Make sure to start on time so as to give yourself enough time to think deeply
about these essays as waiting till it remains two days to application deadline
before writing your essays can be compared to shooting yourself on the foot.
Tell your story: Whatever you do, keep in mind that these essays
are the Organizer's only way to get to know you. Dress your essay like you would
dress yourself while going for an interview. Remember that no matter how good
you are technically, this is your first and only chance to get into the program
(at least within that period you are applying. You still get another chance
after that period to apply to another cohort). Outreachy organizers aim to get
to know you better through these essays, so make sure to tell a compelling and
deep story. Why should they choose you over the many other persons who are
applying? (think very much about this, it might not be obvious at first). For comparison, during my own
application, It took on average, 1 week to complete my application. This is to
give myself enough time to figure out what they are really asking about and how
that relates to my own situation.
Edit, edit, edit: Don’t assume your essays are perfect on first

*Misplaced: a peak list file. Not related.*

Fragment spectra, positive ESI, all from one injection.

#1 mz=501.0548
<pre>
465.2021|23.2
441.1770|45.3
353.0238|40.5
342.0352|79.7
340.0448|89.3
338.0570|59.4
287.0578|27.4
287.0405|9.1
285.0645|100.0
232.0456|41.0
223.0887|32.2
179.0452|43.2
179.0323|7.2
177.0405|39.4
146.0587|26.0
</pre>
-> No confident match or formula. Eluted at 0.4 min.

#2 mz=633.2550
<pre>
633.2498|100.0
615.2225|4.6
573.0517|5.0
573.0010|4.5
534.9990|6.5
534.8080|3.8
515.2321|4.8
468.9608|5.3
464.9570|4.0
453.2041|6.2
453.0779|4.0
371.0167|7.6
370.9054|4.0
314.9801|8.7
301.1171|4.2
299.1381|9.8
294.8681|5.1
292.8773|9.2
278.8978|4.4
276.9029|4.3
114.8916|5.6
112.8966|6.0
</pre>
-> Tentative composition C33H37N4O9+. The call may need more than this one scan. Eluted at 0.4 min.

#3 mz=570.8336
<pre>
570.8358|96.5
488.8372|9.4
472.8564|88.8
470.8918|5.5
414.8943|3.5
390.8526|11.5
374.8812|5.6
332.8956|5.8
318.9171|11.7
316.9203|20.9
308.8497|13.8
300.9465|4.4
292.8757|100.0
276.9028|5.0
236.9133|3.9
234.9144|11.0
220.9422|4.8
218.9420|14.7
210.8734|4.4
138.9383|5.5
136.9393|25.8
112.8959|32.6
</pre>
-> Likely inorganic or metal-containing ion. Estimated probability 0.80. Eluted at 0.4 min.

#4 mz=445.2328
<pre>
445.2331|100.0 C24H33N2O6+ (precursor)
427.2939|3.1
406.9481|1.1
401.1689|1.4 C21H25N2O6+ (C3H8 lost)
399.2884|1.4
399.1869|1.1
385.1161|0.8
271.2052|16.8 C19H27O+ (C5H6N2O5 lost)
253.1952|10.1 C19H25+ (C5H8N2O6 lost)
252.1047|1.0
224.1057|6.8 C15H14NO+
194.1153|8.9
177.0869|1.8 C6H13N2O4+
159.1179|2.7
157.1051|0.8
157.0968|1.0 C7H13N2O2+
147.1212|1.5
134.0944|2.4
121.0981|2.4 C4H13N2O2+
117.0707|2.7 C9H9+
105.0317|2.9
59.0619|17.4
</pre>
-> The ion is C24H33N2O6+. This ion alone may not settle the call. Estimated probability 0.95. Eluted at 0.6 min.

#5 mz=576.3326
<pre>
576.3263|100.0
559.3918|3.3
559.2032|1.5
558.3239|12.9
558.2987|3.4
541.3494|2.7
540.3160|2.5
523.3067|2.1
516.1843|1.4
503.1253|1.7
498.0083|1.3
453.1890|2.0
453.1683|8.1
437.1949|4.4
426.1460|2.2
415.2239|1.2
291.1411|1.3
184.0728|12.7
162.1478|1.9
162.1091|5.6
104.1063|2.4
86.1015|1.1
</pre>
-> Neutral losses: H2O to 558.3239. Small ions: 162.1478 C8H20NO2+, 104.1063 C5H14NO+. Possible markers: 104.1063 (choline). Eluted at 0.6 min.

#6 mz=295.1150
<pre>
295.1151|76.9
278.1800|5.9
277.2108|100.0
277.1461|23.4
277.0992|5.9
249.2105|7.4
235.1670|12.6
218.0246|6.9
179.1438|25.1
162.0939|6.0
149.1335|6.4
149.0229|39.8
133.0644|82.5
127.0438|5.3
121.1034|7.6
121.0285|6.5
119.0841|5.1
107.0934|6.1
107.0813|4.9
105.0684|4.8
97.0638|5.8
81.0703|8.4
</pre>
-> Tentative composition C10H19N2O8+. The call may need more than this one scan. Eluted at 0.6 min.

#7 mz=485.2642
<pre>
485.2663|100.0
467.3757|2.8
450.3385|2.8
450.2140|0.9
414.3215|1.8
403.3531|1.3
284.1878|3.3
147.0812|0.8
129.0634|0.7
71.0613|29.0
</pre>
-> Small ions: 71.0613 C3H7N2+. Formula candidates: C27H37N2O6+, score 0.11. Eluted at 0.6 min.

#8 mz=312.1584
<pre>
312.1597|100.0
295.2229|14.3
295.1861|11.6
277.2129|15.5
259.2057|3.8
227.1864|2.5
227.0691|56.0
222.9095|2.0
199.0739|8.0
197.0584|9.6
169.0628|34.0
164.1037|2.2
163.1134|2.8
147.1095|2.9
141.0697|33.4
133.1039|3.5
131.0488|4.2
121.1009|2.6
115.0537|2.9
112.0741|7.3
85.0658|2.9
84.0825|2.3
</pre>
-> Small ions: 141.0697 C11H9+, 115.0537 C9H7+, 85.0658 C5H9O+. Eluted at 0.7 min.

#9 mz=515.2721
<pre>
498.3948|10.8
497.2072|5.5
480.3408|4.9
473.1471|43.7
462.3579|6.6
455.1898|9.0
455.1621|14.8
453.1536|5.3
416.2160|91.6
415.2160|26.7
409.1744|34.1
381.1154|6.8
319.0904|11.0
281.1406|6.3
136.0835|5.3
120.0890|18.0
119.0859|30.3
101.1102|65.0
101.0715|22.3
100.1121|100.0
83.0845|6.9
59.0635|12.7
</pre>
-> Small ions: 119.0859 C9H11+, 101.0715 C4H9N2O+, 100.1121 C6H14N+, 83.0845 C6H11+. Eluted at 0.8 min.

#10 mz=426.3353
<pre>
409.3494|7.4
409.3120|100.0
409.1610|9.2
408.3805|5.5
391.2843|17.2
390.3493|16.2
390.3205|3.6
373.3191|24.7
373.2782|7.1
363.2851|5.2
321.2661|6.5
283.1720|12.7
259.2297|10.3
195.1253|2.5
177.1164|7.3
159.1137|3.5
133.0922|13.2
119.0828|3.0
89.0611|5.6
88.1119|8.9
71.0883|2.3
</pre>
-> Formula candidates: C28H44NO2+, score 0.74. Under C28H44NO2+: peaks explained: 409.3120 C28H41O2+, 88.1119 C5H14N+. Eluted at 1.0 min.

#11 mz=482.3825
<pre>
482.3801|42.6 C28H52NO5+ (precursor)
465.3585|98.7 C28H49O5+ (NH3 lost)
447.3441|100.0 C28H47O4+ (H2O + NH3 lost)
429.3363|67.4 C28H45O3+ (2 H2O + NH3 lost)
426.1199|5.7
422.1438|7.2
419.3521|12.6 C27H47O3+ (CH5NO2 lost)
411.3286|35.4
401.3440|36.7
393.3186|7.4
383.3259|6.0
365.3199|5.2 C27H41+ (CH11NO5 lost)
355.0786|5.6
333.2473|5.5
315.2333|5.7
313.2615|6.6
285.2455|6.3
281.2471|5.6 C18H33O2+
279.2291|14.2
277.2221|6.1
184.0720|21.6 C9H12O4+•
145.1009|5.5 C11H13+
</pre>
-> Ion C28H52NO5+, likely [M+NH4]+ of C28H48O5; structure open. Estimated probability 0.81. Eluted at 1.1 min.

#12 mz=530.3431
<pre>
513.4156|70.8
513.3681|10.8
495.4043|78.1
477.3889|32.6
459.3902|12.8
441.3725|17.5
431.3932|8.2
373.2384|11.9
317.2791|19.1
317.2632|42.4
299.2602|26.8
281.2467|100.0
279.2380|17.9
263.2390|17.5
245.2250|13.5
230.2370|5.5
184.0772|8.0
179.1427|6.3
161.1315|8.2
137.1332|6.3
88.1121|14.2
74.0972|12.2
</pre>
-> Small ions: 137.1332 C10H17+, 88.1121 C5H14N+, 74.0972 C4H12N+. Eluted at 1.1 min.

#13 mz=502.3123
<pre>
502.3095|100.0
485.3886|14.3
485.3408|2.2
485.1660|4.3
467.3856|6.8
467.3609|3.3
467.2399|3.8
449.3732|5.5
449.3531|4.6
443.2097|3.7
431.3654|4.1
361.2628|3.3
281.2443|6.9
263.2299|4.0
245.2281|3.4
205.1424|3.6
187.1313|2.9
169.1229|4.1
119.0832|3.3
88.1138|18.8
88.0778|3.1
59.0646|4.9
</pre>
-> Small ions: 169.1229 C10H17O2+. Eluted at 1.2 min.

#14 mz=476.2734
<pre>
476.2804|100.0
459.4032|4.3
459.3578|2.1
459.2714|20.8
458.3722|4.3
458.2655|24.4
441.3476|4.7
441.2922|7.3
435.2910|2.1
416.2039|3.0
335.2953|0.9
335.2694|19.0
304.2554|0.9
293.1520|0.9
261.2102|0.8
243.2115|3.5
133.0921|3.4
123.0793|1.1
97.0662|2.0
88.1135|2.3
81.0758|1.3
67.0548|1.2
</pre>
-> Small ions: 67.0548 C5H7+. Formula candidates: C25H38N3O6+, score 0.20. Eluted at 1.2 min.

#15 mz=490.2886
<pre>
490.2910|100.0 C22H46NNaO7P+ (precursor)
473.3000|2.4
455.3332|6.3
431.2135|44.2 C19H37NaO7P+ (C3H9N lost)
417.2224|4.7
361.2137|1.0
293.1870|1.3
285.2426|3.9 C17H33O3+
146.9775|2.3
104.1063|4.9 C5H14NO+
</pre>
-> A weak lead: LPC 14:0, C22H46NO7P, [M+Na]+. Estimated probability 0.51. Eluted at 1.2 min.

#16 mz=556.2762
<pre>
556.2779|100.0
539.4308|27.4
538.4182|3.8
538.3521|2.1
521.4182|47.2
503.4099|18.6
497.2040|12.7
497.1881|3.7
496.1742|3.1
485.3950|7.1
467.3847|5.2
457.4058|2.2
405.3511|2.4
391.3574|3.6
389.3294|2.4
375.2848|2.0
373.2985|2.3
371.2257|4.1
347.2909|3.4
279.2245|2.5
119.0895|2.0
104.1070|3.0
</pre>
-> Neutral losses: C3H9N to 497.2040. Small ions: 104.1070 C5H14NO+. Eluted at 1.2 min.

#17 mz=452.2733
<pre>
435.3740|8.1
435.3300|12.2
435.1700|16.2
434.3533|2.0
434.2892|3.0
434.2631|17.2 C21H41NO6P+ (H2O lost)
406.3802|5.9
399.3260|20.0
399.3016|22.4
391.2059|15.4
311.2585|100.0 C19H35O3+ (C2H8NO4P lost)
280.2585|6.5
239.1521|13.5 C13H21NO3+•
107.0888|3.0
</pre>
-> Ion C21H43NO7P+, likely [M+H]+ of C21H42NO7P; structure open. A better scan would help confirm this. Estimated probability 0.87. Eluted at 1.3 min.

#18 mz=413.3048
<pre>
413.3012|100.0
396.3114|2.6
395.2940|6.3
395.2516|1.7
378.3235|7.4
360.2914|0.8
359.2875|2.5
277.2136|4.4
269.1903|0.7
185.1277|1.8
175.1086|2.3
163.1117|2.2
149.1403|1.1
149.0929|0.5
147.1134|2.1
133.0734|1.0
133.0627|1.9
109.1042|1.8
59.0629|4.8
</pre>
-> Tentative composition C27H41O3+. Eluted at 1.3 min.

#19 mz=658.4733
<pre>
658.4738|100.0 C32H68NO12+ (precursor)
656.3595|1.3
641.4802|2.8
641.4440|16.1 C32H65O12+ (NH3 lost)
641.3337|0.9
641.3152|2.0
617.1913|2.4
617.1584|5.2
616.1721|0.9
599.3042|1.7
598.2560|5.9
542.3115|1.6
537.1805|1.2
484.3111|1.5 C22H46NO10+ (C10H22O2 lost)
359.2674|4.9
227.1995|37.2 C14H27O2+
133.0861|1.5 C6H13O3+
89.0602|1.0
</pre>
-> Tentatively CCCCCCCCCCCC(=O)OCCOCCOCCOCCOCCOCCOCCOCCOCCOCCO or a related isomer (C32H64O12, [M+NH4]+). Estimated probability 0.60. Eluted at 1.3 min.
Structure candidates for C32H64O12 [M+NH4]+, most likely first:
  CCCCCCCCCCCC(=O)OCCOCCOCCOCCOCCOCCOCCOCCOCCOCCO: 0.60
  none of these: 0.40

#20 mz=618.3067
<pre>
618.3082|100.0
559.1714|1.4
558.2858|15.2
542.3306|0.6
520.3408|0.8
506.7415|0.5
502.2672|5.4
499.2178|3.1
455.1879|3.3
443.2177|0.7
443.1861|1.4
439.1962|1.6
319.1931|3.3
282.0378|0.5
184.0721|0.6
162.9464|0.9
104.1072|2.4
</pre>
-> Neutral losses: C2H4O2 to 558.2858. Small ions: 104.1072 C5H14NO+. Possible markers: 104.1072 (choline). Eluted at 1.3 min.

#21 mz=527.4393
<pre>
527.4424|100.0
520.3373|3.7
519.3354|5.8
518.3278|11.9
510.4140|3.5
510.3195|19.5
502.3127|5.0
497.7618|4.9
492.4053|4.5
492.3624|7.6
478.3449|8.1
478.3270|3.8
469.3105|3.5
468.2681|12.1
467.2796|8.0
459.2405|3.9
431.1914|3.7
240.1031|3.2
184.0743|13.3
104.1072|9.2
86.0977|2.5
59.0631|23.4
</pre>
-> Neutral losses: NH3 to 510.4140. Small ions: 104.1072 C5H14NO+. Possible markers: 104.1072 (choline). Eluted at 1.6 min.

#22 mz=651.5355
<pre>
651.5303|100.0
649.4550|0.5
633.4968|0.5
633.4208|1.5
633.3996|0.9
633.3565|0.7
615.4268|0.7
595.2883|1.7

draft, I found that reviewing your essays after 24 hours of writing them is a
great way to figure out what is wrong with the essay.
Meet the deadline: Finally, make sure to submit your essay before
the deadline. It wouldn’t matter how wonderful your essay is, failure to submit
your essay before the deadline is equivalent to shooting yourself on the tummy
For the contribution phase, you are expected to choose at
least one project from the list of projects from different organisations and
contribute to (fixing bugs, documentation, design, etc). Many potential interns
get it wrong here. They spend so much time contributing to many projects at
once, the idea being to increase their chances of getting selected. Instead,